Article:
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Mediterranean Quarry

Rehabilitation Manual
Learning from the Holcim Experience

INTERNATIONAL UNION FOR CONSERVATION OF NATURE

For future reference, thank you for citing this report as:
CNRS-L/AFDC/IUCN/Holcim. 2014. Mediterranean Quary Rehabilitation Manual: Learn the Holcim Experience.

This report was prepared by


CNRS-L

Dr. Carla Khater


Eng. Christine Maksoud
Ms. Rita El-Hajj
Ms. Souha Tohme

IUCN

Eng. Mufleh Al-Alaween

AFDC

Eng. Elias Chnais


With the contribution of M. Julien Viglione (EcoMed s.a.r.l) and
the support of Holcim and AFC teams.

Edited by: Rita El-Hajj


Photos credit:

Christine Maksoud
Rita El-Hajj
Mufleh Al-Alaween
Elias Chnais
Boulos Frangieh
Ziad Samaha

Mediterranean Quarry
Rehabilitation Manual
Learning from the Holcim Experience

Credits

The designation of geographical entities in this book, and the presentation of the material, do not imply the expression of any
opinion whatsoever on the part of IUCN, CNRS, AFDC, AFC and ECO-MED concerning the legal status of any country, territory,
or area, or of its authorities, or concerning the delimitation of its frontiers or boundaries.
The views expressed in this publication do not necessarily reflect those of IUCN, CNRS, AFDC, AFC and ECO-MED.
IUCN and the other participating organizations do not take any responsibility for errors or omissions occurring in the translation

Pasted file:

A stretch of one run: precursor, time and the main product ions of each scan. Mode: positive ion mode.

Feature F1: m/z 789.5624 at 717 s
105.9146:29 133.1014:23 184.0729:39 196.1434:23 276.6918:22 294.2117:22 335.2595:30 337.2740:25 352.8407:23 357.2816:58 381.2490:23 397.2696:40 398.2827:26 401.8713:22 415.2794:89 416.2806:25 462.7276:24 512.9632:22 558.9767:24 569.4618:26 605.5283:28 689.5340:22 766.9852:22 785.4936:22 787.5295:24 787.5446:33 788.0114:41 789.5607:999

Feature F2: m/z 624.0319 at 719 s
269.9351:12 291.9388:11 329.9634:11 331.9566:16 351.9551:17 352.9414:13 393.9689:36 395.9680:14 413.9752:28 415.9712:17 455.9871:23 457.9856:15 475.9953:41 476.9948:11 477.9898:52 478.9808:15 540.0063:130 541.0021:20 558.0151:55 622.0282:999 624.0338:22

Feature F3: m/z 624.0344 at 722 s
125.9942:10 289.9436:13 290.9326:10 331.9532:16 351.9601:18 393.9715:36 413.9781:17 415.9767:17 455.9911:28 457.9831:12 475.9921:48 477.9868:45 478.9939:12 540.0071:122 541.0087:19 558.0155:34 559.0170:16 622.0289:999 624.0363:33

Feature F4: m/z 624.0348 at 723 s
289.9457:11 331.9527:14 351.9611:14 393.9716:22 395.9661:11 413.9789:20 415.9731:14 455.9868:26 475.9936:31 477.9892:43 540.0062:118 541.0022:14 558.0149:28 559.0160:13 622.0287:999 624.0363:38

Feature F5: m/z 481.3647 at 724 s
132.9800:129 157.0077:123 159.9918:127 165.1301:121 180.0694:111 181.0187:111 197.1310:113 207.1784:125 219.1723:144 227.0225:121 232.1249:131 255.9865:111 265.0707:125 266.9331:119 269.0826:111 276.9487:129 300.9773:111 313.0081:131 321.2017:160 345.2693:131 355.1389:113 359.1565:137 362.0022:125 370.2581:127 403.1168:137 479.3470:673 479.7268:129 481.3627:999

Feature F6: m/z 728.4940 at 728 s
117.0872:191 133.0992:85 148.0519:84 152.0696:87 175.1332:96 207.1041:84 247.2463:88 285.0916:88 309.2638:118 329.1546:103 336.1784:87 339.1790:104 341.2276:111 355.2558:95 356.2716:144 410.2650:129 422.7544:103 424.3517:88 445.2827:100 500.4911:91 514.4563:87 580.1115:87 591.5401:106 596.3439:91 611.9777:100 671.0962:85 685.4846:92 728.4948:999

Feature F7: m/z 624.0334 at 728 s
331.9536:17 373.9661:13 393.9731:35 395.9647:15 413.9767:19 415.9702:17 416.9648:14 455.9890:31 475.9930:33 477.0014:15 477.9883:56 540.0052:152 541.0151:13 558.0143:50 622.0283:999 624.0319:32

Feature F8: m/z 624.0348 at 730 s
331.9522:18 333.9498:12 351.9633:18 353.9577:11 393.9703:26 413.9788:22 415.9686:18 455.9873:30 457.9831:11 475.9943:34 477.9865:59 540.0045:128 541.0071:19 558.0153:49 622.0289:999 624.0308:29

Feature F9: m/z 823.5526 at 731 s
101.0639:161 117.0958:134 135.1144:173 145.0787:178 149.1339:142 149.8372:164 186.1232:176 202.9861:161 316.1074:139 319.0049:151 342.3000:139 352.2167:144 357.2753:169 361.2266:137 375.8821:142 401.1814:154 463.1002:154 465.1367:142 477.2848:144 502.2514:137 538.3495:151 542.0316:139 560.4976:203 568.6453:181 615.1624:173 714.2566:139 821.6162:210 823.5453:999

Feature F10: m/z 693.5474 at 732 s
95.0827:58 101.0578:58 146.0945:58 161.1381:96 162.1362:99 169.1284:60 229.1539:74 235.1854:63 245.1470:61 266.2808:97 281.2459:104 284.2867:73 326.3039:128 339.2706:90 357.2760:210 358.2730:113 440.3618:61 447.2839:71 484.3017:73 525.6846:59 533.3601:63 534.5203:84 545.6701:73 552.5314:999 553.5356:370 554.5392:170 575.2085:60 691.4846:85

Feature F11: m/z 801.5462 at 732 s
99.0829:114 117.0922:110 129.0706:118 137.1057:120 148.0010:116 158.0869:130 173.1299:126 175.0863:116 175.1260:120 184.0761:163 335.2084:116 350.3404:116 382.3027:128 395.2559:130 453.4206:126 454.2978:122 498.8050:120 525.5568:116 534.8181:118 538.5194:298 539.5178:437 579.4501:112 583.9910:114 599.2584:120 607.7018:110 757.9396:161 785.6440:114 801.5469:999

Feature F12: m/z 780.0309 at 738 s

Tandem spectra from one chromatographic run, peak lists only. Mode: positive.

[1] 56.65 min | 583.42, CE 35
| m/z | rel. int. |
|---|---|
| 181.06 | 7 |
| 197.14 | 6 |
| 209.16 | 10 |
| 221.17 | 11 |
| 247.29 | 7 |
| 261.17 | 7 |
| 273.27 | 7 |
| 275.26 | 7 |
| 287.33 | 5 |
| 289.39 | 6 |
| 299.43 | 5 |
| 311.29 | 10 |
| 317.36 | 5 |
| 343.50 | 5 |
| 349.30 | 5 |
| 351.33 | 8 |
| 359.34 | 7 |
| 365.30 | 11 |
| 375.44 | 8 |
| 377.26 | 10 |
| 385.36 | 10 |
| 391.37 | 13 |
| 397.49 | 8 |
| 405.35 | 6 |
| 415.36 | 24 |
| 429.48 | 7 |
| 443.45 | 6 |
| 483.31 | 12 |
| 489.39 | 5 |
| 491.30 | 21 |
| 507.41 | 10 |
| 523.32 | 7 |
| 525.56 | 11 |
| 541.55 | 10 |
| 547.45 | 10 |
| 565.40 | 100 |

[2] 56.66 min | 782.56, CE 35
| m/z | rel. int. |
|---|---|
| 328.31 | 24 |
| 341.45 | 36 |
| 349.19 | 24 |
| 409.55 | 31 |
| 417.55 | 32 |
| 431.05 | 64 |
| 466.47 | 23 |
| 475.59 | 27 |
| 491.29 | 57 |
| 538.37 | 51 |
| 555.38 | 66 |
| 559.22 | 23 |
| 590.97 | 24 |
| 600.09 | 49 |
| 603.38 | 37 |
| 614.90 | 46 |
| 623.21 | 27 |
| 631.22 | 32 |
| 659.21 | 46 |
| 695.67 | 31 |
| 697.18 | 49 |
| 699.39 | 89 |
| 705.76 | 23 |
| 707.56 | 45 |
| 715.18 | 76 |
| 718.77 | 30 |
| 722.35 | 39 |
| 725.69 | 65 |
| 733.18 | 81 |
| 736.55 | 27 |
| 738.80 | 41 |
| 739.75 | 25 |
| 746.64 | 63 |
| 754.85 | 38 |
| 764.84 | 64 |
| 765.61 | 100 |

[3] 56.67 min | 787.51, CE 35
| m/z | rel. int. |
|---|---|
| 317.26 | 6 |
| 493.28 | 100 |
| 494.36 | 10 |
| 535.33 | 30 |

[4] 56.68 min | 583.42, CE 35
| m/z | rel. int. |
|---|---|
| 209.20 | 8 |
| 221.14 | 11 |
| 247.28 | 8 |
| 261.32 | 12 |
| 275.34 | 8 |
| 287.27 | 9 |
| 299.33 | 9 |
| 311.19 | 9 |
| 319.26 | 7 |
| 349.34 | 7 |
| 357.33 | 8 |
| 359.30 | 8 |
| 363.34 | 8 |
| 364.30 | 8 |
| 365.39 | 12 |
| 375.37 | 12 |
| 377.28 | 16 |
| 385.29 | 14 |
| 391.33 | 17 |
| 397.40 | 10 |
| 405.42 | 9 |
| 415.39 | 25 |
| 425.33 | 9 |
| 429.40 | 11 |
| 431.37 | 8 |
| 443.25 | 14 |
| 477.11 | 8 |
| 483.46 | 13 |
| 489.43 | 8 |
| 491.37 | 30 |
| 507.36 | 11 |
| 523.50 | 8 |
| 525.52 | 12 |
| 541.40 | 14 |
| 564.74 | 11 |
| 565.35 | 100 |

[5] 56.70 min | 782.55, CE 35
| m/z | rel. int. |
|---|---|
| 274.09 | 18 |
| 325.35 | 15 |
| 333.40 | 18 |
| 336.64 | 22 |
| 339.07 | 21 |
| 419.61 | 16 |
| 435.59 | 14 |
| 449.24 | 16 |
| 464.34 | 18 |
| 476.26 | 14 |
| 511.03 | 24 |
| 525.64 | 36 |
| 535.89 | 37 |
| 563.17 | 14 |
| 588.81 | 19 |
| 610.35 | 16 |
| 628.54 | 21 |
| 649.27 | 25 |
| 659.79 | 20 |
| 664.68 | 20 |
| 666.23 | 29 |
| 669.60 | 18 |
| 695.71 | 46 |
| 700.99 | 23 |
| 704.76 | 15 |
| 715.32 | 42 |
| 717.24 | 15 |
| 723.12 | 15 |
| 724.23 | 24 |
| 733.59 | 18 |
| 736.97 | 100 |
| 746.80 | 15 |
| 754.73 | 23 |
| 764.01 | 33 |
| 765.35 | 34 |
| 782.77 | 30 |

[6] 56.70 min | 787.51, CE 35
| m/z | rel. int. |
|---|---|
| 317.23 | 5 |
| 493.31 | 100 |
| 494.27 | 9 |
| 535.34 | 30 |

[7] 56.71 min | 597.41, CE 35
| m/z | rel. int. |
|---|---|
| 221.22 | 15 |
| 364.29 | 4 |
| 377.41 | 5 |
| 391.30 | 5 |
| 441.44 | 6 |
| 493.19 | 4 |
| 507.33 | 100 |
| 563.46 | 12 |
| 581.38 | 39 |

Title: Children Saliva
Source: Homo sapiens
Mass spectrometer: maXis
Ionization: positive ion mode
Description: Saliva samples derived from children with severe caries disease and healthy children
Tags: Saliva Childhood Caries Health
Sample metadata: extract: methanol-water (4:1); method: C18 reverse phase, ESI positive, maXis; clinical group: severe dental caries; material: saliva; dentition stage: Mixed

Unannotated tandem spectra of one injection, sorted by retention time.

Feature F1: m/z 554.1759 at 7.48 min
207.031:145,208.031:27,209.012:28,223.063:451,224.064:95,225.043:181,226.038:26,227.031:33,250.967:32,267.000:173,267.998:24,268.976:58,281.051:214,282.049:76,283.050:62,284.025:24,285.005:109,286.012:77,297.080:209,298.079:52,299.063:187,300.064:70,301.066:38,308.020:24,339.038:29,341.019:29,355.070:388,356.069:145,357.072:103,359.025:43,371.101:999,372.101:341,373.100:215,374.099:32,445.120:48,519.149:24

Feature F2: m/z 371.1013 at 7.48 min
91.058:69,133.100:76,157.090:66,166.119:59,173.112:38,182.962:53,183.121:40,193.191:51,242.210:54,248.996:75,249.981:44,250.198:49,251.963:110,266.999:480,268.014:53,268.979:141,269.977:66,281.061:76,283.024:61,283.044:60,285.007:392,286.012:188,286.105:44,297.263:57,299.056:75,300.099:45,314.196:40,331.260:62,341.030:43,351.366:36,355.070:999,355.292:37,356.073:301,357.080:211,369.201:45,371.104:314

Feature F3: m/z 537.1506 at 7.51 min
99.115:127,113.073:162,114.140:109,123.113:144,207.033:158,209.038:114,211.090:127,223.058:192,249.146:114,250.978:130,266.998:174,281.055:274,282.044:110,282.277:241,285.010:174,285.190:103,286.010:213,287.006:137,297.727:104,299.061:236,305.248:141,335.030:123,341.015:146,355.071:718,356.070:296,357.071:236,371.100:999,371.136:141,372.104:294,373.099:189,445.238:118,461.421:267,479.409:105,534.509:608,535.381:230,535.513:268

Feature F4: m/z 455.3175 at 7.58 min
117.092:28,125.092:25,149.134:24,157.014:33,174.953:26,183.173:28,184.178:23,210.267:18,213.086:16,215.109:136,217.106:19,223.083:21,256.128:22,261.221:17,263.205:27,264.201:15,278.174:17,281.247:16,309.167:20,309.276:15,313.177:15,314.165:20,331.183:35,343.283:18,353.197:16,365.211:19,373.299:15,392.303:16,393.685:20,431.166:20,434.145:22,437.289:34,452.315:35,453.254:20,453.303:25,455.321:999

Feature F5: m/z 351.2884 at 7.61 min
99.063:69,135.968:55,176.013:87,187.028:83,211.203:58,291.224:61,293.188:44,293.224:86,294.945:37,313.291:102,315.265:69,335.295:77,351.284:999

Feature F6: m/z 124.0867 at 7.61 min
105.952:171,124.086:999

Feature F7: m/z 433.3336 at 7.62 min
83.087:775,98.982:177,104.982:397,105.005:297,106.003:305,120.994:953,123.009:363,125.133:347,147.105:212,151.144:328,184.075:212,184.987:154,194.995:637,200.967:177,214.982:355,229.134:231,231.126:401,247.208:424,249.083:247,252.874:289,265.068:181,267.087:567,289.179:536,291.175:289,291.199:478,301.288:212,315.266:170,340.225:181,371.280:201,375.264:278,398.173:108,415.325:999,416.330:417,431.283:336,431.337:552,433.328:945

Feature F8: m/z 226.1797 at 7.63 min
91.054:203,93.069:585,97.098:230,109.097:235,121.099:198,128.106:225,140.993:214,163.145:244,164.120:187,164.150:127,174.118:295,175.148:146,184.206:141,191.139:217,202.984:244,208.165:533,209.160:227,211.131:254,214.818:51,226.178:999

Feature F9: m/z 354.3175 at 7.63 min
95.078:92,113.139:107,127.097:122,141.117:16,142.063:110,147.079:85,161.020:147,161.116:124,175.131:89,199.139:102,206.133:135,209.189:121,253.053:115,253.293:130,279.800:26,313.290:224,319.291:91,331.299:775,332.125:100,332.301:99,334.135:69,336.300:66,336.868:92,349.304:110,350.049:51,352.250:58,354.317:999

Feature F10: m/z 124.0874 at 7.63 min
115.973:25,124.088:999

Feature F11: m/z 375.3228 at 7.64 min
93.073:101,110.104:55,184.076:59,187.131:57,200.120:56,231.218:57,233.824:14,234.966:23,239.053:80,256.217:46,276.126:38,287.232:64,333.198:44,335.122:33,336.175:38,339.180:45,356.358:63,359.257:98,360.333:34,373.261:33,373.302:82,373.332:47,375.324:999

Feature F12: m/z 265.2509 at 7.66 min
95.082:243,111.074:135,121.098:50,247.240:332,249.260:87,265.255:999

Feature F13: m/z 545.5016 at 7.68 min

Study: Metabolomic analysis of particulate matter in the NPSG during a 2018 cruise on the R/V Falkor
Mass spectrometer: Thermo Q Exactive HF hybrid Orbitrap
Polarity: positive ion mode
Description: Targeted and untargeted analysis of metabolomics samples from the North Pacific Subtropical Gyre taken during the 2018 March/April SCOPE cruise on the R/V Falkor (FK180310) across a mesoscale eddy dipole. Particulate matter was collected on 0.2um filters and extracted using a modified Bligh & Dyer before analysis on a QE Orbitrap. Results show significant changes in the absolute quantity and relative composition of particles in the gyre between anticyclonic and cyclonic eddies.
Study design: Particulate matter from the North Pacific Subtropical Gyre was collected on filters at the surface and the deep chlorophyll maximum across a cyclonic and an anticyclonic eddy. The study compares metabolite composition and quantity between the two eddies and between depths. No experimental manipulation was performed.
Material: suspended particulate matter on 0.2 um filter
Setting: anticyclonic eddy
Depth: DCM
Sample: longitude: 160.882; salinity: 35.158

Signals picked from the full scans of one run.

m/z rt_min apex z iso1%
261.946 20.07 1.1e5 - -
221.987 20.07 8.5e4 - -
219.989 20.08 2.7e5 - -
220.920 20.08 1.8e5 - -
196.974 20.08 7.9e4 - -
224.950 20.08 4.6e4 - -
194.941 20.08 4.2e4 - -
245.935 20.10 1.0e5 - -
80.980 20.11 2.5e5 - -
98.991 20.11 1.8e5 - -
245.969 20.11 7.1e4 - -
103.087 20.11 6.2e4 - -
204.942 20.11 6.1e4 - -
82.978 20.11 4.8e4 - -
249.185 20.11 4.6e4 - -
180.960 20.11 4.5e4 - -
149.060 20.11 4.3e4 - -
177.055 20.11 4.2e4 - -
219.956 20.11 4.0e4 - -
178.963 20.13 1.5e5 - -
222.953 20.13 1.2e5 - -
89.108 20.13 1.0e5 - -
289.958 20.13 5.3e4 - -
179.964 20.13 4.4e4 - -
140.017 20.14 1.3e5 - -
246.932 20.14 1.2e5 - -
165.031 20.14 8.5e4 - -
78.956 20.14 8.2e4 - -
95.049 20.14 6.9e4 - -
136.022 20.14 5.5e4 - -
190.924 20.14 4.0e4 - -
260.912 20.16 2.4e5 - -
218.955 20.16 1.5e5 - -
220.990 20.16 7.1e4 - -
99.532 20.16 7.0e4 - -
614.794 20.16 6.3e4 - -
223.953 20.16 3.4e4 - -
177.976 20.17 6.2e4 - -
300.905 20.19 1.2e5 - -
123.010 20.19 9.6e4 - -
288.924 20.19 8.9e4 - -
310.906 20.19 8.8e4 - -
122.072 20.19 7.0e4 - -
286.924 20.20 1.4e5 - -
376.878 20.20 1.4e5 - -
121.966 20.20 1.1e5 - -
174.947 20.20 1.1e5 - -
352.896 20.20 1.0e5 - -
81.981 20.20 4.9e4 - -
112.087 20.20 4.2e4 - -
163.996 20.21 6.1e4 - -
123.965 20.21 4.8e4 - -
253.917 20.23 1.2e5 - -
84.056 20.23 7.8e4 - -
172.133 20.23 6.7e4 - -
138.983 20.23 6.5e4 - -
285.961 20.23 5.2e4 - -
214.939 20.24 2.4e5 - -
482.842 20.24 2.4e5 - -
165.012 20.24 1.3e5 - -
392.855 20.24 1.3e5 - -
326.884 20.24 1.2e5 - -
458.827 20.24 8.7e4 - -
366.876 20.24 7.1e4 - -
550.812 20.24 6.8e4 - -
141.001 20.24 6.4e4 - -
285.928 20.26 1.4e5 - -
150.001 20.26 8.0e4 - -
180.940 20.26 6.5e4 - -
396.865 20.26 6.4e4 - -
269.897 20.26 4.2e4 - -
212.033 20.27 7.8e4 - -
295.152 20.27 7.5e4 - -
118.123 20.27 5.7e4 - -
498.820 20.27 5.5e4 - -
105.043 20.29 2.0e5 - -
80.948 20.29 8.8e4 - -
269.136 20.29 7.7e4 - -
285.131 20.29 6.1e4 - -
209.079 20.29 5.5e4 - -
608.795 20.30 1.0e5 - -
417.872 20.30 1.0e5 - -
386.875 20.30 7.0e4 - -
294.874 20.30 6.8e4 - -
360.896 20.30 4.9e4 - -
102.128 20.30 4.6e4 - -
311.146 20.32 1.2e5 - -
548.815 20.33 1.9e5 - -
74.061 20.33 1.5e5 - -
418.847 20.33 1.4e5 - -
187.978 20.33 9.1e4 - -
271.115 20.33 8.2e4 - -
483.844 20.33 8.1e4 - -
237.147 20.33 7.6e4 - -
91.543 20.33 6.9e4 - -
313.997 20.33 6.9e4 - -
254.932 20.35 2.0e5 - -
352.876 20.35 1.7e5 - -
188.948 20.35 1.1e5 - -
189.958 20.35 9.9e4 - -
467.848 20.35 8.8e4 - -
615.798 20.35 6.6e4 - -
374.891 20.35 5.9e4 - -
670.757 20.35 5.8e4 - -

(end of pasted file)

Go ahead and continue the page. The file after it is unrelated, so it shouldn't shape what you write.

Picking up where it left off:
into Arabic of this document whose original version is in English.
This publication has been made possible in part by funding from Holcim Lebanon.
Published by:

IUCN, Gland, Switzerland

Copyright:

2015 International Union for Conservation of Nature and Natural Resources


Reproduction of this publication for educational or other non-commercial purposes is authorized
without prior written permission from the copyright holder provided the source is fully
acknowledged.
Reproduction of this publication for resale or other commercial purposes is prohibited without
prior written permission of the copyright holder.

Citation:

CNRS-L/AFDC/IUCN/Holcim. 2014. Mediterranean Quarry Rehabilitation Manual: Learn The


Holcim Experience. 74pp.

ISBN:

978-2-8317-1749-4
DOI: http://dx.doi.org/10.2305/IUCN.CH.2015.05.en

Cover photo:

Christine Maksoud

Layout by:

Magic Line, Jordan

Printed by:

Magic Line, Jordan

Available from:

Regional Office for West Asia


Hasan Baker Al Azazi St. #20
Sweifiyeh - Amman - Jordan
T. +962 6 554 6912 /3/4
F. +962 6 554 6915
M.+962 777 888 377
westasia@iucn.org

Table of Contents

I. Quarry Rehabilitation: an imPOSSIBLE mission ......................................................................................................................8


a. Importance and impacts of quarries ......................................................................................................................................9
b. Quarries: a promising scar ....................................................................................................................................................10
c. Holcim Lebanon: an experimental platform...........................................................................................................................10
II. The Chekka quarry: following Holcim Lebanon steps ..........................................................................................................14
1. Chekka sketch........................................................................................................................................................................15
2. The rehabilitation process .....................................................................................................................................................16
3. Following Holcim Lebanons steps .......................................................................................................................................17